Think Feet First
2012 Theme - Think Feet First
In 2012 the OPAL program encouraged families and communities to look at active ways to travel to and from school with their key message “Think Feet First - step, cycle, scoot to school.”
Being active every day is important for everyone and is essential for children’s health. Children who are physically active have increased bone and muscle strength and increased concentration. Plus, when asked, most kids would love to step, cycle or scoot to school.
Children who regularly actively travel will develop a greater knowledge of their neighborhood, improved communication and social skills and have more road safety and route planning experience.
Part way is OK
If you are unable to walk, cycle or scoot the whole way to school, consider other opportunities such as parking further away from the school and walking to meet the kids. Alternatively, you can walk, cycle or scoot to other destinations, such as, the local shops, park or a friend’s house.
Look out for local OPAL activities promoting the active travel message.
Peel Pour Pop
Peel Pour Pop
Why focus on breakfast?
> skipping breakfast has a relationship with increased risk of being overweight, obesity or having a higher BMI
> breakfast consumers:
– have a higher daily energy intake but a higher nutrient intake
– get their energy and nutrients from meals not snacks
> Breakfast is likely to be a proxy for healthier lifestyle patterns in general.
> Breakfast tends to be comprised of foods from ‘core’ food groups, therefore has potential to provide a healthy start in terms of dietary intake.
> Breakfast is associated with regular meal patterns which is protective against higher BMI.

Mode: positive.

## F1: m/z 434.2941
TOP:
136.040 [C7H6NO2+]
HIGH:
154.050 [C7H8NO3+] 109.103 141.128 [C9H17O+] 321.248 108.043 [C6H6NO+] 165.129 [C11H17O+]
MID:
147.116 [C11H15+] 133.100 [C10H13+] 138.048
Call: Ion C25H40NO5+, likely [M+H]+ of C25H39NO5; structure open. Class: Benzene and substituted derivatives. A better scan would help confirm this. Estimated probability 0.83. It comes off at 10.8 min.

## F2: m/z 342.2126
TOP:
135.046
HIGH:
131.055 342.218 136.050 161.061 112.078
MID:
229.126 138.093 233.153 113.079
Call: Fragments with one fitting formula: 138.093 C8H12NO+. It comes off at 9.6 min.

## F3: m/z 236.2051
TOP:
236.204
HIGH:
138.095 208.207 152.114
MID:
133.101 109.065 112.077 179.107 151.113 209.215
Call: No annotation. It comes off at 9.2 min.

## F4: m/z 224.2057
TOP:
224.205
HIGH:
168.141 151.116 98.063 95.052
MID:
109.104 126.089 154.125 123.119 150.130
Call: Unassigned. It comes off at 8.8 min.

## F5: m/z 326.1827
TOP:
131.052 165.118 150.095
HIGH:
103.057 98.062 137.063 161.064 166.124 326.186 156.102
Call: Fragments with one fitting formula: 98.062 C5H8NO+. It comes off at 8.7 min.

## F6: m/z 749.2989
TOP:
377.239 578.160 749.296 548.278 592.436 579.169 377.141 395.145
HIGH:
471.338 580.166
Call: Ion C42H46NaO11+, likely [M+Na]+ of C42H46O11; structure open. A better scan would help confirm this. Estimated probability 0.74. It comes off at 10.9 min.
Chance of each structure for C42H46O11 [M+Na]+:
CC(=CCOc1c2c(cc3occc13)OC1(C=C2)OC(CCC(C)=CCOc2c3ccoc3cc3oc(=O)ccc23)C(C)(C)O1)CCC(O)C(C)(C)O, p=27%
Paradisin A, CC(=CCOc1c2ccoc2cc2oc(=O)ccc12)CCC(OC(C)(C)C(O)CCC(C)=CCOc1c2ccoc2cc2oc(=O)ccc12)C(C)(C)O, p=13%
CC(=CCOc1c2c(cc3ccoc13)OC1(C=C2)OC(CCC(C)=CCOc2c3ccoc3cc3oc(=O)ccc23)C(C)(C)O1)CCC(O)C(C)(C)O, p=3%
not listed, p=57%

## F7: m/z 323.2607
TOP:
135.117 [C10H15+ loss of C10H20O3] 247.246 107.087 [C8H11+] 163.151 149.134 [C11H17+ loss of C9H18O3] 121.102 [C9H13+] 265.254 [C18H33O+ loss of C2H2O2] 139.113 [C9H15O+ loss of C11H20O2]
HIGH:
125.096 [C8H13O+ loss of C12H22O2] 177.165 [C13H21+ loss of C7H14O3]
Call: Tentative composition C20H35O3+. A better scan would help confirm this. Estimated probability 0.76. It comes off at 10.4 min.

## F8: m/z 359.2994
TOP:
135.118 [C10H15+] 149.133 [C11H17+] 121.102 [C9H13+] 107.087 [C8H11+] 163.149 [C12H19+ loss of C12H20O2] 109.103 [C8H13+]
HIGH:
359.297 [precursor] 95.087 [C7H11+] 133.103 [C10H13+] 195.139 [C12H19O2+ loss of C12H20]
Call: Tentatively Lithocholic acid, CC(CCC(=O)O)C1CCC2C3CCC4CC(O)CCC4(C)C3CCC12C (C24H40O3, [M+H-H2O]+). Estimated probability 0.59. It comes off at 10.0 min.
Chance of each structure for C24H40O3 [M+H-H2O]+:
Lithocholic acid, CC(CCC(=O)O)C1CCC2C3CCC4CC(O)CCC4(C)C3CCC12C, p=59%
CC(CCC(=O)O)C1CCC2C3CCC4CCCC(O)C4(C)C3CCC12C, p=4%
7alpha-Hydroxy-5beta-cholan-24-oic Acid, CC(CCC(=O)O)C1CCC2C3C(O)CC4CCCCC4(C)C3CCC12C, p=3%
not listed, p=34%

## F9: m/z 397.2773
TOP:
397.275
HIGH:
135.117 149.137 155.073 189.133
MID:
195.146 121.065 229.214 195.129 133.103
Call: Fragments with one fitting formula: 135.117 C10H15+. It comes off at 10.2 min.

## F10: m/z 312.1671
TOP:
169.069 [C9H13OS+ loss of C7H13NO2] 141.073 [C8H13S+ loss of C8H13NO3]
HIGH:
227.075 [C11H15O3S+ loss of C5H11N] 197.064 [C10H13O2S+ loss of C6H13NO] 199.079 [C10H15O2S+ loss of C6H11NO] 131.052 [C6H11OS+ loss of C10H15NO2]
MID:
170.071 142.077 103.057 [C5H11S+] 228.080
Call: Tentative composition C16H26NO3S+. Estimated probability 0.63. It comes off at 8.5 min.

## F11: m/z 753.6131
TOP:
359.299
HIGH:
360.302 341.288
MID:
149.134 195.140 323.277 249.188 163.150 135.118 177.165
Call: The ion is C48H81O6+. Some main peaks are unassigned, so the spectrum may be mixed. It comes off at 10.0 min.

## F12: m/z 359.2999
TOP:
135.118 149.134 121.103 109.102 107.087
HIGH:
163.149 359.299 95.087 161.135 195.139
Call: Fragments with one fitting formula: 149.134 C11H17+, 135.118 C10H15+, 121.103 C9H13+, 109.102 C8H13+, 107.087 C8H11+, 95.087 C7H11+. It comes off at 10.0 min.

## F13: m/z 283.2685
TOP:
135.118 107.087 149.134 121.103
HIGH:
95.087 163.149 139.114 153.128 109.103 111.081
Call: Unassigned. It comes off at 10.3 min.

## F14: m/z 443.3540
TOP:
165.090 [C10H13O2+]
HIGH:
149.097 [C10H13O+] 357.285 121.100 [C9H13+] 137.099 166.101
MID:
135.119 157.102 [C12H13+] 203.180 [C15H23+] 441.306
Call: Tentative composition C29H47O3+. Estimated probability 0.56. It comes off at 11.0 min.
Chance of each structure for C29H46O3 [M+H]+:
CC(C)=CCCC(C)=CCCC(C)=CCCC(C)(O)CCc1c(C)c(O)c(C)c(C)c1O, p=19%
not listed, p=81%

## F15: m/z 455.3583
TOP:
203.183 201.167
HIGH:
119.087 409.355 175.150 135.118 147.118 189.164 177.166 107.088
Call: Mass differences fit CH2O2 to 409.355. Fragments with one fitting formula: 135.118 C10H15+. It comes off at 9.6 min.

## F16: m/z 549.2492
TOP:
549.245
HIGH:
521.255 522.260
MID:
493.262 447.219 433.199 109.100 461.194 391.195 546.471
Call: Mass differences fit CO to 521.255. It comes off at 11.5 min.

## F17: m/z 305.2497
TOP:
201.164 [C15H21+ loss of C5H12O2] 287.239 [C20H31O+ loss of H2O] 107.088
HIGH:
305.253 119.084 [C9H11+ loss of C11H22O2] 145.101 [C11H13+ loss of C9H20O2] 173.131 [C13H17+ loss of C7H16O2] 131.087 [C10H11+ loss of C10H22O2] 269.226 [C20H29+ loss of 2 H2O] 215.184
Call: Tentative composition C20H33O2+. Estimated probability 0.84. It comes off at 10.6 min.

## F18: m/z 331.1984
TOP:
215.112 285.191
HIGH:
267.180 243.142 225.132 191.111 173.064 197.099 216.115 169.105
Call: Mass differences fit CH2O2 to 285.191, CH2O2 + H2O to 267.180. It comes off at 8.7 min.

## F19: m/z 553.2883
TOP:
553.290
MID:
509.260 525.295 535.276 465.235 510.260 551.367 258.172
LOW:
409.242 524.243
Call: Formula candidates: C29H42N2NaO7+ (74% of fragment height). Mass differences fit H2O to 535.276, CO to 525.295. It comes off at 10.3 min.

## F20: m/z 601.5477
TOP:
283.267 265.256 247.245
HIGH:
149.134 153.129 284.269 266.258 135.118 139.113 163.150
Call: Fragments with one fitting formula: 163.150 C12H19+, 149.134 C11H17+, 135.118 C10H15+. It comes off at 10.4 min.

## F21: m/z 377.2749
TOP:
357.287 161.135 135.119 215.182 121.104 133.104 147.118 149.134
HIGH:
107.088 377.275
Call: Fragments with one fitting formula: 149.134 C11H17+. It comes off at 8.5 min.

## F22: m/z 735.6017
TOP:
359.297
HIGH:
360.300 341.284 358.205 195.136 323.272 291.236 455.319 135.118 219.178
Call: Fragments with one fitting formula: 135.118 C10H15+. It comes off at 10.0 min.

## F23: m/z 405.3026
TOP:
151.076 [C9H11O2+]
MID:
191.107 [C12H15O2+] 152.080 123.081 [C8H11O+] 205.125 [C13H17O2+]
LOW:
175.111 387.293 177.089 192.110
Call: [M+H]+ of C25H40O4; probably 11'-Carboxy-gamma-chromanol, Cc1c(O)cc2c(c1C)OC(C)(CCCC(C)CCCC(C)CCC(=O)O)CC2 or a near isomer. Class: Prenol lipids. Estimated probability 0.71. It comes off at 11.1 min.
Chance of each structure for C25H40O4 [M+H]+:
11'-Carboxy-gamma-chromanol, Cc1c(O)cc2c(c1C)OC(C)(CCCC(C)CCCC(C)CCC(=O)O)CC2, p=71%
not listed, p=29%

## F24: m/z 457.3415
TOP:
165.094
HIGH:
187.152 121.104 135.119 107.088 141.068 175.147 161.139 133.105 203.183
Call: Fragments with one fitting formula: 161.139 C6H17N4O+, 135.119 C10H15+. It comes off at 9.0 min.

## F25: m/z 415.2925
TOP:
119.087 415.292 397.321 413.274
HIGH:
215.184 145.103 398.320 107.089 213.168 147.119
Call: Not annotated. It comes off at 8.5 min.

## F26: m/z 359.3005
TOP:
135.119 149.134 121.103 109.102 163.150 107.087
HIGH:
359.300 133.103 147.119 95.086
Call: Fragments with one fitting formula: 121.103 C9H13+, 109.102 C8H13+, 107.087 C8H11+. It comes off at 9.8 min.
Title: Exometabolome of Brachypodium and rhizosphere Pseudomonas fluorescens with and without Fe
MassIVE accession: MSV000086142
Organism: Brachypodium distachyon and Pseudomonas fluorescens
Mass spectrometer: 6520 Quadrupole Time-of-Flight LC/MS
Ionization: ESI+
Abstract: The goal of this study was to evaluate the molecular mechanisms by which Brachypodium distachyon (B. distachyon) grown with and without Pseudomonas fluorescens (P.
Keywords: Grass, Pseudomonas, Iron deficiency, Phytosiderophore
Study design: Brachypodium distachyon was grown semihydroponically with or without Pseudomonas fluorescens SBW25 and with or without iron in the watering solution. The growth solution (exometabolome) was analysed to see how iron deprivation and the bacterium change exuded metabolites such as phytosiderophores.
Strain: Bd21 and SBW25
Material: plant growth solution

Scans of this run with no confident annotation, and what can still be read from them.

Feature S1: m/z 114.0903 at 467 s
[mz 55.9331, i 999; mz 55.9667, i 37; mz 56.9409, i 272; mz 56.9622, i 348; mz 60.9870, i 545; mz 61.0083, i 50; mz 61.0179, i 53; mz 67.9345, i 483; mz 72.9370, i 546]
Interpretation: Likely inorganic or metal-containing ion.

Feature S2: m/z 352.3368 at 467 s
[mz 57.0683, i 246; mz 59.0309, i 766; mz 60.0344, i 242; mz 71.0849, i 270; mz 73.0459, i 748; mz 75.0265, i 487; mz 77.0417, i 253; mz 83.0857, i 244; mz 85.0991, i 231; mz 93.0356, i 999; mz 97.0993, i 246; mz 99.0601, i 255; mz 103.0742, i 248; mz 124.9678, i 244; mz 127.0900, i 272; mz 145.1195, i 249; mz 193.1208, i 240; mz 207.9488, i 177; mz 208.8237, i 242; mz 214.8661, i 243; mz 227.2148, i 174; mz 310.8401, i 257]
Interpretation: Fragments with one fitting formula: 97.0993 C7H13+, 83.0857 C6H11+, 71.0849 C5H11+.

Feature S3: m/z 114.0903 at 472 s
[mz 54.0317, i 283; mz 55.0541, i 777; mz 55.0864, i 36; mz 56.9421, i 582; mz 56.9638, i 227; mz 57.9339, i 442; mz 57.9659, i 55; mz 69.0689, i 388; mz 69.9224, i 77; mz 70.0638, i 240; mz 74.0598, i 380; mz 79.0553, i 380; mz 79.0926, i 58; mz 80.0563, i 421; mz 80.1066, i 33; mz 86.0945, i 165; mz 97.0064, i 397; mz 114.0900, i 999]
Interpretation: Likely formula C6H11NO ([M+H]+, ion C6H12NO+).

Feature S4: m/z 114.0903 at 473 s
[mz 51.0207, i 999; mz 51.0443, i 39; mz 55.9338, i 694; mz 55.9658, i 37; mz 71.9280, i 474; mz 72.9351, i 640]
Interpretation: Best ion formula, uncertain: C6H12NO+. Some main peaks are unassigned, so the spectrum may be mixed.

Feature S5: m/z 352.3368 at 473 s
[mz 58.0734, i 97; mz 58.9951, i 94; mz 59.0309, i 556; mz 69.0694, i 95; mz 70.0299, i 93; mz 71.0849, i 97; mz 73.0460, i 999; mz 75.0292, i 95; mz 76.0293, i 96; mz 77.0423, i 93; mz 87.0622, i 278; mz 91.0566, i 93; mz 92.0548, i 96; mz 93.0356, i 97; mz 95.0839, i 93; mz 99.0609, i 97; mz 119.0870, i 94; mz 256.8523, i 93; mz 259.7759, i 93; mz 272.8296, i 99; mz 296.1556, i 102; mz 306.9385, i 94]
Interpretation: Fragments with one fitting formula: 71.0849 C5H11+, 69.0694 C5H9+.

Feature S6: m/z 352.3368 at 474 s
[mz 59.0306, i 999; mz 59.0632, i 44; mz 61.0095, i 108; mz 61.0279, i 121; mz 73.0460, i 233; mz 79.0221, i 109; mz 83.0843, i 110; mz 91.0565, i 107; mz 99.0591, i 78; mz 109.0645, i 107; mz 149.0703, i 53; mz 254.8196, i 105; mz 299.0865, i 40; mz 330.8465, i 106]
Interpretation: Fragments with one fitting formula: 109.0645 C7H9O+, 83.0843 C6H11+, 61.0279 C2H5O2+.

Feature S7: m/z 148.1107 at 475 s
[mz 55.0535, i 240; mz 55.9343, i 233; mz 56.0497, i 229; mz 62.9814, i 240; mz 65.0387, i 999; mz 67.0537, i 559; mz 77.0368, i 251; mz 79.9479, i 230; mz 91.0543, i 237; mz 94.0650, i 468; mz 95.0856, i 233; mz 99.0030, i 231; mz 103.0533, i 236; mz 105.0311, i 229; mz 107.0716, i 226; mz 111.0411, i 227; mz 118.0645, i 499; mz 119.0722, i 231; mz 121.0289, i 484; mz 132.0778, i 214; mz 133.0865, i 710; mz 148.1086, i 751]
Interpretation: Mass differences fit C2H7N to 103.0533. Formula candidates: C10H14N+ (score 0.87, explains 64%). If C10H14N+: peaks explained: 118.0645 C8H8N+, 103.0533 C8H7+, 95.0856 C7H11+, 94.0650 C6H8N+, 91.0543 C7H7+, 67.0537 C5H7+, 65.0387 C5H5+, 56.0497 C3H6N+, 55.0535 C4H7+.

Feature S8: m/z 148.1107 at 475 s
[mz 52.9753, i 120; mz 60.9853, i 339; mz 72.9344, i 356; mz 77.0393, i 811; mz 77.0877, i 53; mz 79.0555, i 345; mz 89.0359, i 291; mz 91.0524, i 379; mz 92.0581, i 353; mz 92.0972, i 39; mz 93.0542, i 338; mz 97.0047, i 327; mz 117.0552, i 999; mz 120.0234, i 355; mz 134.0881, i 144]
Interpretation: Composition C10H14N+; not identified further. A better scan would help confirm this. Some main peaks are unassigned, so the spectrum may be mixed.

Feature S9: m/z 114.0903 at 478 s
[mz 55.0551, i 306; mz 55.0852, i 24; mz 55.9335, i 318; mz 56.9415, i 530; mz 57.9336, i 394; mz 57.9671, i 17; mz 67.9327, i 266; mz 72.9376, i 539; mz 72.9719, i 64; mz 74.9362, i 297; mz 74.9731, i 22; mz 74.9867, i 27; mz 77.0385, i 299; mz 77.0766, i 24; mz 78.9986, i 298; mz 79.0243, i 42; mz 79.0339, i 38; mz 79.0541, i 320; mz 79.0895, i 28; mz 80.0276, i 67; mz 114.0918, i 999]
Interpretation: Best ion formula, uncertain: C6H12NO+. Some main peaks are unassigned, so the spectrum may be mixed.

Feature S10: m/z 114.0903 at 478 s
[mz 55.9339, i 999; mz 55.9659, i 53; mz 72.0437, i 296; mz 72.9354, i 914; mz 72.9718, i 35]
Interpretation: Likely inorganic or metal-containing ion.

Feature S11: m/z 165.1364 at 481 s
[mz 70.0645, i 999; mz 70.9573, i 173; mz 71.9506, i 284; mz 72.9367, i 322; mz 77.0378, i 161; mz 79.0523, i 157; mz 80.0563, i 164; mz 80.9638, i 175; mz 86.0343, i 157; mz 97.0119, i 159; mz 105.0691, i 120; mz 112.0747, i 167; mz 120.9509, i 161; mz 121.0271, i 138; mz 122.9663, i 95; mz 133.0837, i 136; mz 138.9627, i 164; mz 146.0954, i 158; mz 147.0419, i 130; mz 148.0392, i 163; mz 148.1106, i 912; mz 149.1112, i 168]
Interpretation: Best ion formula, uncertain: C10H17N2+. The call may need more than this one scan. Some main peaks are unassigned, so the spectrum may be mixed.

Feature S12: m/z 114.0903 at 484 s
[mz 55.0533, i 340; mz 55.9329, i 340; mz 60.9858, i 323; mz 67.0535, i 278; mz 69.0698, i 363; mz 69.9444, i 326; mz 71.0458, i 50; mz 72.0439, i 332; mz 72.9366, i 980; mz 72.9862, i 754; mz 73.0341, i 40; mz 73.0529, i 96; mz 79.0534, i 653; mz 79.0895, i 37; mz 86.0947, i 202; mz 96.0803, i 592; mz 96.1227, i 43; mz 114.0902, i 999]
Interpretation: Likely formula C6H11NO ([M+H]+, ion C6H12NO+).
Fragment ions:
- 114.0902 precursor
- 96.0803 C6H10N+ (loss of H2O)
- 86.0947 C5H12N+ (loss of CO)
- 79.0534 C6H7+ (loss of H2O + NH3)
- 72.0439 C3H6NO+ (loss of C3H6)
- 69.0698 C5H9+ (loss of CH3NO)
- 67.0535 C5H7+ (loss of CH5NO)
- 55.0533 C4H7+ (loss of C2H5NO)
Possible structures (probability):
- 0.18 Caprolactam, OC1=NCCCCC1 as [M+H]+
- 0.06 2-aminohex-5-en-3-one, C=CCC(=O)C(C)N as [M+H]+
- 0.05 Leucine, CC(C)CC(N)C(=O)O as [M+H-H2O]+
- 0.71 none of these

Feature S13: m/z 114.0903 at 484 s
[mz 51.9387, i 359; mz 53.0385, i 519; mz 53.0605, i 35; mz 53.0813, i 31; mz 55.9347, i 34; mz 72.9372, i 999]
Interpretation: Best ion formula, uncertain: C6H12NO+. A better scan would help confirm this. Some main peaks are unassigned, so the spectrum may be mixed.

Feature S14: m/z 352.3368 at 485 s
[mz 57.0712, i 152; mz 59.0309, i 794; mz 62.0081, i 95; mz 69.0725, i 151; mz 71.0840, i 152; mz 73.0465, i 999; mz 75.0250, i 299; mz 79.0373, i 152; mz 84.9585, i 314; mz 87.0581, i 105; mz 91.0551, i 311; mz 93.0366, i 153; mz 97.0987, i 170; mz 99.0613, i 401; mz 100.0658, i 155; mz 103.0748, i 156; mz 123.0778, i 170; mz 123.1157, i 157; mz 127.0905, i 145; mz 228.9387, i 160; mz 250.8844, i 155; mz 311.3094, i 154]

> Breakfast is positively associated with overall diet quality including increased consumption of fruit and veg and less soft drinks.
> Higher breakfast quality has been associated with better behaviour.
A healthy breakfast:
> contributes to the energy, vitamins and minerals children need for healthy growth and development
> assists learning and concentration
> gets children into good habits for life long benefits
> helps maintain a healthy weight
> reduces unhealthy snacking during the day.
What is a healthy breakfast?
> A healthy brekky comprises at least two to three food groups, preferably from wholegrain breads and cereals, dairy and fruit, and is low in sugar, salt and fat.
Examples of healthy cereals include:
> Wheat biscuits
> Kellogg's Sultana Bran
> Kellogg’s Mini-Wheats
> Uncle Tobys Weeties
Other options include:
> Plain or toasted wholegrain or fruit breads
> Fresh, frozen or tinned fruit in natural juice
> Proteins such as baked beans, eggs, redued-fat milk, yoghurts and cheese.
Healthy Breakfast Options
It can take a while for kids appetites to wake up in the morning. Give your kids the best chance of enjoying a healthy brekky by:
– Limiting snacks after dinner
– Setting an earlier bed time
– Waking them up in plenty of time for kindy or school
– Turning off the TV in the morning
– Eating breakfast with your kids
Life Looks Brighter Outside
2014 theme - Life Looks Brighter Outside
The 2014/2015 OPAL Program Goal, ‘Parks and Places’ is about outdoor play in outdoor places and is in response to the dramatic decrease in children spending time outdoors.
The theme, ‘Life looks brighter outside’ was launched July 2014 and aims to support families in the Mid North region to enjoy time together exploring local parks and playgrounds, thereby increasing levels of physical activity.
2015 Theme - Water. The Orginal Cool Drink
How Much Sugar do you Drink
For more information call your local OPAL team on 0488 090 303 or email Emma.Young@NACouncil.sa.gov.au or visit www.opal.sa.gov.au